2. Masukan yang tertunda menyebabkan “jebakan desain”. Desainer bisa membuat keputusan buruk bila masukan/tanggapan terlambat datang.

Tindakan: Jangan mendesain untuk gejala tertentu saja. Banyak proyek desain terfokus hanya pada pemecahan masalah yang mudah untuk dicerna, daripada mengatasi sumber permasalahannya. Contohnya, orang lebih dianjurkan untuk mendaur ulang, tapi tidak pernah benar-benar dianjurkan untuk mengurangi belanjaan atau membeli produk-produk lokal.

3. Tidak ada yang namanya efek samping. Kita sering menentukan batasan-batasan artifisial di sekitar proyek kita bukan saja untuk memfokuskan diri pada permasalahan, tapi juga untuk menghindari tanggung-jawab terhadap hal-hal di luar batasan tersebut.

Tindakan: Alamilah produk-sampinganmu sendiri. Cobalah membawa-bawa sampahmu sendiri selama seminggu. Jangan buang benda-benda non-organik yang kamu pakai: botol plastik, kemasan, tisu, peralatan makan, semuanya. Ini akan jadi sebuah pelajaran kilat untuk mengetahui ‘efek samping’ dari semua konsumsi kita.

4. Tetapkan ukuran-ukuran kesuksesan yang tepat. Kurang buruk tidak berarti baik.

Tindakan: Buka sebuah jejaring sosial dengan sebuah tujuan sosial. Kita suka menciptakan jejaring, tapi bagaimana kalau kita menciptakan sebuah alasan untuk berjejaring? Kalkulator jejak karbon jadi kurang laku karena keabstrakan data hasilnya, berbeda dengan situs-situs di mana orang berbagi kasus-kasus nyata, perkembangan-perkembangan dan usaha-usahanya.

5. Pilih tingkatan yang tepat untuk perubahan.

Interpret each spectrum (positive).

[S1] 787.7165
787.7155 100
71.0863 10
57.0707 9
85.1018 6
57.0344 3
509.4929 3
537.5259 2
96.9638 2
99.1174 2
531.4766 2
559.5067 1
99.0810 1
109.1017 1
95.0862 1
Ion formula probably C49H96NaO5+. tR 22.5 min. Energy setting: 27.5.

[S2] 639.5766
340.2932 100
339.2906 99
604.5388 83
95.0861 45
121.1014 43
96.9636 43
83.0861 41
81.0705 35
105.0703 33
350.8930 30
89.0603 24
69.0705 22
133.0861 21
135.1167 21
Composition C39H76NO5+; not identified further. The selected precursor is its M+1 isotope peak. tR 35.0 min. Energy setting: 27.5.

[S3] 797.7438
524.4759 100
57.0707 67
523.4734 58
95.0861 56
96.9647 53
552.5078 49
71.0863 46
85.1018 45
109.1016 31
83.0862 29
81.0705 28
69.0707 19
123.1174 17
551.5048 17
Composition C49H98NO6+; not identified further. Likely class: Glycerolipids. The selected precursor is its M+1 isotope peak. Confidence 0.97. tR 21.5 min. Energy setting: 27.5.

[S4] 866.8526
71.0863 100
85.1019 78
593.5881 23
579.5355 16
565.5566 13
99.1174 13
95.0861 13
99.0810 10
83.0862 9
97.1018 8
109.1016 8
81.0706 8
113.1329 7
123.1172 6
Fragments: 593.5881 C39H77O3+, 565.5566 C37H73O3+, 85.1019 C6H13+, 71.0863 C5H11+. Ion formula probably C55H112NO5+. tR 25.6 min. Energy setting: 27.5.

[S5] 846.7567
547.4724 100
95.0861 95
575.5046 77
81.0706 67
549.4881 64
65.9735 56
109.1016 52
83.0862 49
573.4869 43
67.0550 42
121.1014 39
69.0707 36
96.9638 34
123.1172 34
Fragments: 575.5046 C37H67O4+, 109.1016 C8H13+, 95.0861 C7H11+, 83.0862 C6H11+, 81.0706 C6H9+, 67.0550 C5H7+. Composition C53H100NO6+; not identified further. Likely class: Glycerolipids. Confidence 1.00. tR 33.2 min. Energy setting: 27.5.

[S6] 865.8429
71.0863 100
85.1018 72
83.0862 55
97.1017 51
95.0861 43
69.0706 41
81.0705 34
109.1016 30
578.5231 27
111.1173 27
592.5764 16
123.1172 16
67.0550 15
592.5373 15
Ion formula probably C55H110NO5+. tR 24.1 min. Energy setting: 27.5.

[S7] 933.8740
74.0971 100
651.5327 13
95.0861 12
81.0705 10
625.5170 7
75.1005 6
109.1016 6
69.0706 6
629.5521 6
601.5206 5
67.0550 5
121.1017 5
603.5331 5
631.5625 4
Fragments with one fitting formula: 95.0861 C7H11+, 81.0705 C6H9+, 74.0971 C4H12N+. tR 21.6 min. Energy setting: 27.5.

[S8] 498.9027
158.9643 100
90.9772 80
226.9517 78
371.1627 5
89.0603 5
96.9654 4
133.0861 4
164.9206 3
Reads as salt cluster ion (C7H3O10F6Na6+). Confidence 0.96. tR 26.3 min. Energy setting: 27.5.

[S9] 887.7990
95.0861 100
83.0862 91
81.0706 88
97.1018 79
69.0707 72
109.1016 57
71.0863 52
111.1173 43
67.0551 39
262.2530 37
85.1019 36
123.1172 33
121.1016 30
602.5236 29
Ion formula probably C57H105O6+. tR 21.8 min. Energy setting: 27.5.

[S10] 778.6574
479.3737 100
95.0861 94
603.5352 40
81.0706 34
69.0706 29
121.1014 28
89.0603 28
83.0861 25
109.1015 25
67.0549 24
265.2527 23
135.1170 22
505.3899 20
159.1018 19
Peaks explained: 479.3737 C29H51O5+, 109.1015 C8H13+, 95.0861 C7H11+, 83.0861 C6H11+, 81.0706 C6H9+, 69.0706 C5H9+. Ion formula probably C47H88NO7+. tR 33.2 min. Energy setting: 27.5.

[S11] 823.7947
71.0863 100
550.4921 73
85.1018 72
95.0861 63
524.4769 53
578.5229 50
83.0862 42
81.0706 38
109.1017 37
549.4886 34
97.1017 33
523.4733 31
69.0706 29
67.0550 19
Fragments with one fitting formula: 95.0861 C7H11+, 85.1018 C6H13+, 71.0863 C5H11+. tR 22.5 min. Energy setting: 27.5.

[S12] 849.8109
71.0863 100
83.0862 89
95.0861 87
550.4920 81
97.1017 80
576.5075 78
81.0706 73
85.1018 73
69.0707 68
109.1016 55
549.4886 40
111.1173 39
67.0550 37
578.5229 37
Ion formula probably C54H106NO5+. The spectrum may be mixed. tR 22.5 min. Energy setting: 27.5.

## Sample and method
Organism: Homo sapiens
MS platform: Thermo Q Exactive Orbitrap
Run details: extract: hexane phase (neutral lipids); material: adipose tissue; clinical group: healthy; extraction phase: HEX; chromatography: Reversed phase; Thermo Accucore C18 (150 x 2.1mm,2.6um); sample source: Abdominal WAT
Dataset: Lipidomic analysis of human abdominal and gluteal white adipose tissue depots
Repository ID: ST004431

Tindakan: Jadilah seorang mentor. Luangkan enam minggu bekerja dengan seorang siswa tingkat menengah atas, dan pelajari dirimu sendiri sambil membantu orang lain memakai pemikiran desain untuk mengubah lingkungan mereka (misalkan, sebuah sekolah).

Peta perjalanan bahan pembuat sebuah taco, menempuh hingga 64,000 mil (sumber:

6. Kenali hubungan antara struktur dan perilaku. Struktur sebuah kelompok, organisasi, komunitas, industri secara keseluruhan menentukan perilakunya.

Tindakan: Lakukan investigasi terhadap sebuah sistem. Telitilah sistem makanan dalam segala kejayaan politisnya yang korup. Mengertilah bahwa yang kau masukkan ke mulut adalah sebuah aksi politis. Cari berbagai referensi yang membuat kita tahu bagaimana pasar makanan global membuat lapar pihak-pihak yang miskin. Bayangkan dan berbagilah sumber-sumber mengenai hal-hal yang kau sukai, dan tambahkan sedikit data dalam investigasimu, mungkin kau bisa mempertentangkan berbagai asumsi tentang keberlanjutan, dan meluncurkan cara baru dalam berpikir.

7. Perhatian publik seringkali tidak mencerminkan perubahan dalam kondisi sebenarnya. Jangan terbuai oleh efek memabukkan dari isu-isu yang beredar tentang keberlanjutan – kamu juga harus melakukan sesuatu!

Tindakan: Kontribusi, distribusi. Bertindaklah sekarang!